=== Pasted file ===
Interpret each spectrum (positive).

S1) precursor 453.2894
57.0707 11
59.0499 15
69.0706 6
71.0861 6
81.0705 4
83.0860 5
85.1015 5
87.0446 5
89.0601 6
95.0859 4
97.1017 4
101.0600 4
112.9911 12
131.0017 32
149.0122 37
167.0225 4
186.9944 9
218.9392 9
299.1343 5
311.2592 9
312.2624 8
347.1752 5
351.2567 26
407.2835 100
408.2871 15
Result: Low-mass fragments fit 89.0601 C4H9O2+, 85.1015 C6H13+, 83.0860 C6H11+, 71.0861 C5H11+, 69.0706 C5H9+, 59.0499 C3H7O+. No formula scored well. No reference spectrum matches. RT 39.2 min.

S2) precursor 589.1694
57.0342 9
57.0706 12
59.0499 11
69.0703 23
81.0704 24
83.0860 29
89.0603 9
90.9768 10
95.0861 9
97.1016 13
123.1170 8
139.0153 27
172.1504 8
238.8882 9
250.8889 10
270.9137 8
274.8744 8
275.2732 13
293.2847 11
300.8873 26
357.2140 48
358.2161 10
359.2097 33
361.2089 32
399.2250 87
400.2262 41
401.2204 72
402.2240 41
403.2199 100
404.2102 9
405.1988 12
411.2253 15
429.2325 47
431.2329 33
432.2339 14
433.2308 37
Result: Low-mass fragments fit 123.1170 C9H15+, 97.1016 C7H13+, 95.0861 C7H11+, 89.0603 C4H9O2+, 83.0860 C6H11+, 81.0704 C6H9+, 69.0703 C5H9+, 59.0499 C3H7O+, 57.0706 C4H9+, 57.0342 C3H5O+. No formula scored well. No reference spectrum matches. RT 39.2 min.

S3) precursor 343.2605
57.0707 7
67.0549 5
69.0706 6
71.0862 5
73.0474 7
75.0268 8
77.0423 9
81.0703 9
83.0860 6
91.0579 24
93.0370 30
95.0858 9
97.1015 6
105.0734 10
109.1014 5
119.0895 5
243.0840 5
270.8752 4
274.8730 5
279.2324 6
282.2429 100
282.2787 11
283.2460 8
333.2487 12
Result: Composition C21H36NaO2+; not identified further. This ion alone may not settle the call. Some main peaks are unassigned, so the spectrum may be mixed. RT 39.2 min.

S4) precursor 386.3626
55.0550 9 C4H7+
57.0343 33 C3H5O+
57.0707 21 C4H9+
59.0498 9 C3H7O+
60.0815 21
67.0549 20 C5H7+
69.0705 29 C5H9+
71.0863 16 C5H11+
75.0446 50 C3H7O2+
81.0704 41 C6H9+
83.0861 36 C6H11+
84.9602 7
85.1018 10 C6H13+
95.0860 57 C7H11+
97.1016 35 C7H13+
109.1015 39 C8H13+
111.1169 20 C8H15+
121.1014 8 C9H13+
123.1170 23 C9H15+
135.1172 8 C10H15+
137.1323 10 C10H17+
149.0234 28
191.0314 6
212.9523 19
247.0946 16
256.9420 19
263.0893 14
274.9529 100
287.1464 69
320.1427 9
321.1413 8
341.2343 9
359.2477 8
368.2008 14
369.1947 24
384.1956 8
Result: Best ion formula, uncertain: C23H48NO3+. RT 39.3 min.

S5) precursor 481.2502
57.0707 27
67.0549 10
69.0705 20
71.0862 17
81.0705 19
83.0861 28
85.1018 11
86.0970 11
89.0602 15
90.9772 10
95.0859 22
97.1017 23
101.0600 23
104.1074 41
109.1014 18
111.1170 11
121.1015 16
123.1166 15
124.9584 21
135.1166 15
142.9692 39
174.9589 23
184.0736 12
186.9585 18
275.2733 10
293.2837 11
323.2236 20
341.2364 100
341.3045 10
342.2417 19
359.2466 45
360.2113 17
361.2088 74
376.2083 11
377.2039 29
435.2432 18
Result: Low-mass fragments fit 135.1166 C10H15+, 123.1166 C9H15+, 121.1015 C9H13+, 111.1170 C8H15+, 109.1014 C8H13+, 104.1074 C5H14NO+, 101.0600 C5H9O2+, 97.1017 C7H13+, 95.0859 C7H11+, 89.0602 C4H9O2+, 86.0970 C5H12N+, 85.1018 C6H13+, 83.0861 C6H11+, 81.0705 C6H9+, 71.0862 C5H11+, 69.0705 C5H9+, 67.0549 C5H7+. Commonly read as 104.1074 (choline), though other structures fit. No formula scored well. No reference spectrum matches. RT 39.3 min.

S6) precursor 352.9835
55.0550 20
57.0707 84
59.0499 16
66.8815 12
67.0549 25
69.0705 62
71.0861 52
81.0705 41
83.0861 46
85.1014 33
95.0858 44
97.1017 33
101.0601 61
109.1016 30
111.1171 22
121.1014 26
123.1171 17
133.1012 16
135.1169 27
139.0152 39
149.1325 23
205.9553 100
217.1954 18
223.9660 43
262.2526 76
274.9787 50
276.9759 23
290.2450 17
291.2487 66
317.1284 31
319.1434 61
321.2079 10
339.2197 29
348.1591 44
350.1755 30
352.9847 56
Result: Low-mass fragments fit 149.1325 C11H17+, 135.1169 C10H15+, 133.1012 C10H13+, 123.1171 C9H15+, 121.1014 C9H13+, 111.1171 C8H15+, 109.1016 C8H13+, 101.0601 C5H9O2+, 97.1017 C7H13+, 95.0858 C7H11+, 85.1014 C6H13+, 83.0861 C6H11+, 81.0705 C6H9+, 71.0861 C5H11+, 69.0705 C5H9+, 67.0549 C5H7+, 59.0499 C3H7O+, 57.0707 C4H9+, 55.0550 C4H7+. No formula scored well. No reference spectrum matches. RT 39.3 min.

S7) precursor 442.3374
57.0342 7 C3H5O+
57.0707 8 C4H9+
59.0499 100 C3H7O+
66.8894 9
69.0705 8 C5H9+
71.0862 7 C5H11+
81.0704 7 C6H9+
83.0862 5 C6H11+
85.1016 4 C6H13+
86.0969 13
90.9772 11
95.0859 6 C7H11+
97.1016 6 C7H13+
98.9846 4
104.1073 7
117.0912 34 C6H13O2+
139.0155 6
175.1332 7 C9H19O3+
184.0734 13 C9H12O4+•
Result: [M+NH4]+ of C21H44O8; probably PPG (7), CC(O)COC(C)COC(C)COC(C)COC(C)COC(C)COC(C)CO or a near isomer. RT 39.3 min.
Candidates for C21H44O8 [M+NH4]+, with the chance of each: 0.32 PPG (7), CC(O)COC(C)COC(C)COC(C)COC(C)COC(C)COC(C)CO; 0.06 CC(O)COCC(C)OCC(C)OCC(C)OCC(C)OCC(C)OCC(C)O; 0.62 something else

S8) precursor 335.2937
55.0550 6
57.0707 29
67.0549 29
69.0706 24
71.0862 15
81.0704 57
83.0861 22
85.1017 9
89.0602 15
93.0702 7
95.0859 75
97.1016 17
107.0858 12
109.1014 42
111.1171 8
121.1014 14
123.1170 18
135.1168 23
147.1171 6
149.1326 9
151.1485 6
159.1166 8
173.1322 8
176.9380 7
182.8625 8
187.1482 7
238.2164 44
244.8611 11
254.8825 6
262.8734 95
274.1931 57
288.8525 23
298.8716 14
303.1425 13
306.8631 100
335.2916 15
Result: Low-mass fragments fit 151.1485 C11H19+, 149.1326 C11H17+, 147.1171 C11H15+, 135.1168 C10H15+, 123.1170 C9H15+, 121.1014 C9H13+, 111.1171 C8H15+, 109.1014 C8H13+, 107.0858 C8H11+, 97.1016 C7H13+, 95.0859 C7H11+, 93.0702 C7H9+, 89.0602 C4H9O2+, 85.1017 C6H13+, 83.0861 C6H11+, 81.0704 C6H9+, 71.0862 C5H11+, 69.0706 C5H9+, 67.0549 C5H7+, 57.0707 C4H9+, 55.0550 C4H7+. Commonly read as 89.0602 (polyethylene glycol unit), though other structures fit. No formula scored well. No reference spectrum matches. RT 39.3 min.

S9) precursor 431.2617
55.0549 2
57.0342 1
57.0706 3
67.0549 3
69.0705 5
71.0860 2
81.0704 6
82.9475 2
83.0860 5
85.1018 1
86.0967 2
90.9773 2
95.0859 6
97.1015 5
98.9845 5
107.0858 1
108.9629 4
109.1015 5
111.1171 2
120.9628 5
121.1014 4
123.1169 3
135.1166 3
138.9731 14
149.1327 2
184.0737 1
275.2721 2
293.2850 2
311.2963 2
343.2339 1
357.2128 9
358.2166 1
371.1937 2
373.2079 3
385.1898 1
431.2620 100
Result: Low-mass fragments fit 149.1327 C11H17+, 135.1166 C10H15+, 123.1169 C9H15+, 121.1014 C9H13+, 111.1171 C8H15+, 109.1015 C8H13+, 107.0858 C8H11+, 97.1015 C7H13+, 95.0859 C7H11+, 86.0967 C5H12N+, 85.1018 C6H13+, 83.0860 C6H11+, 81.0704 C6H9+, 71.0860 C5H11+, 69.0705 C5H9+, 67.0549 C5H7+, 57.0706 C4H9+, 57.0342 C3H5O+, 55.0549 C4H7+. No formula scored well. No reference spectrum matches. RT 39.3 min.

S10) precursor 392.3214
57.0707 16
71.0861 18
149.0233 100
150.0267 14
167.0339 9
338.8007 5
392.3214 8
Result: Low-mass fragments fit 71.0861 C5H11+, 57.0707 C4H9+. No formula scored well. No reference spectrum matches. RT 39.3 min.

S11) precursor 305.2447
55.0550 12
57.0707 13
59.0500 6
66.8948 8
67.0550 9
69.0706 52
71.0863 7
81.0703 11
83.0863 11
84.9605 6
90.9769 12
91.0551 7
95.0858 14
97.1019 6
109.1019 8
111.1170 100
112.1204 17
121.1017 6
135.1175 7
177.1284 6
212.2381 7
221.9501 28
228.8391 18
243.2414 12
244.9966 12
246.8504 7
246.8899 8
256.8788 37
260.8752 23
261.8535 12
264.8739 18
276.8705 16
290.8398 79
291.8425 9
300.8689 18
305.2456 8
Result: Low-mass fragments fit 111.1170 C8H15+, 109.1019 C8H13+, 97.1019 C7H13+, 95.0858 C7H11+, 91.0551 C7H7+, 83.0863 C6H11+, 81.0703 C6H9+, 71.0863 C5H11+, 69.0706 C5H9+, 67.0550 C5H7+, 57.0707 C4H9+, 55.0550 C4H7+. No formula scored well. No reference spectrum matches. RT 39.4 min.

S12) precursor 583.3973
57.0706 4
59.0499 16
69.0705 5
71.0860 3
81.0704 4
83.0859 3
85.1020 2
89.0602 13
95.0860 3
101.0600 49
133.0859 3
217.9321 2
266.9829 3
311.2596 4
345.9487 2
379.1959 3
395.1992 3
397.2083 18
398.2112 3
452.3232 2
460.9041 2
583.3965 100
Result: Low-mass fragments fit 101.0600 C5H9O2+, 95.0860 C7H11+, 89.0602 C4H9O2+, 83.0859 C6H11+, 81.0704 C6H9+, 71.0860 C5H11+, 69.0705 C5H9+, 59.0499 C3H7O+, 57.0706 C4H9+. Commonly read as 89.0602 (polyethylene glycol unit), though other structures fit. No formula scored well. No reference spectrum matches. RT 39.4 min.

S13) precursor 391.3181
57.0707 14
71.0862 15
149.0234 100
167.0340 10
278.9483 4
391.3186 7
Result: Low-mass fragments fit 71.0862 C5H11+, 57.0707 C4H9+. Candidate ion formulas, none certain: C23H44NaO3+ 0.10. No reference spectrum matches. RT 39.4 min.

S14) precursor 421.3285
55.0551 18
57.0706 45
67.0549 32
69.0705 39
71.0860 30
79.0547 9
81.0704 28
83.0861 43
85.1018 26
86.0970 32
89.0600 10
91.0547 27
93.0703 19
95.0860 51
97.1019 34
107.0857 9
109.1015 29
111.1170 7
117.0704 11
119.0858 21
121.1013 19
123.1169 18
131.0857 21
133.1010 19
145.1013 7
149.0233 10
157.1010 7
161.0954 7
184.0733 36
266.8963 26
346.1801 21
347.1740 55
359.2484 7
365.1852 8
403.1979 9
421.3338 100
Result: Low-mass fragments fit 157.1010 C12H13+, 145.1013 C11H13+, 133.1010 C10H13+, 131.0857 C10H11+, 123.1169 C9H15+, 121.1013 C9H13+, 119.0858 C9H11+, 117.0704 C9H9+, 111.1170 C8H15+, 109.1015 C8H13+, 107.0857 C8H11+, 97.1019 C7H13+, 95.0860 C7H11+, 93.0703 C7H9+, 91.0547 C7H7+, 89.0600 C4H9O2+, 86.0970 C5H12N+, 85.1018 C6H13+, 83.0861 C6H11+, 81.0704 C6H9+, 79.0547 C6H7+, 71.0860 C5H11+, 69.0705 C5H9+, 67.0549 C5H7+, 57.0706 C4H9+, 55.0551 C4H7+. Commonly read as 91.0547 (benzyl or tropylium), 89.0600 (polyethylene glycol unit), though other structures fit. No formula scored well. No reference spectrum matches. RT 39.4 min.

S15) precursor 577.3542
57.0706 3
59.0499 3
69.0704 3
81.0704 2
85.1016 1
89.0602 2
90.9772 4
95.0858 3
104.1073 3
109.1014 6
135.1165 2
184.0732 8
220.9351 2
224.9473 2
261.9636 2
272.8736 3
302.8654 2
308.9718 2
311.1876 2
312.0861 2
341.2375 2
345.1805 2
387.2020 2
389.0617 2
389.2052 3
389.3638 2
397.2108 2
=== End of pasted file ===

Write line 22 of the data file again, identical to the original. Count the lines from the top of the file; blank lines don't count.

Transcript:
311.2592 9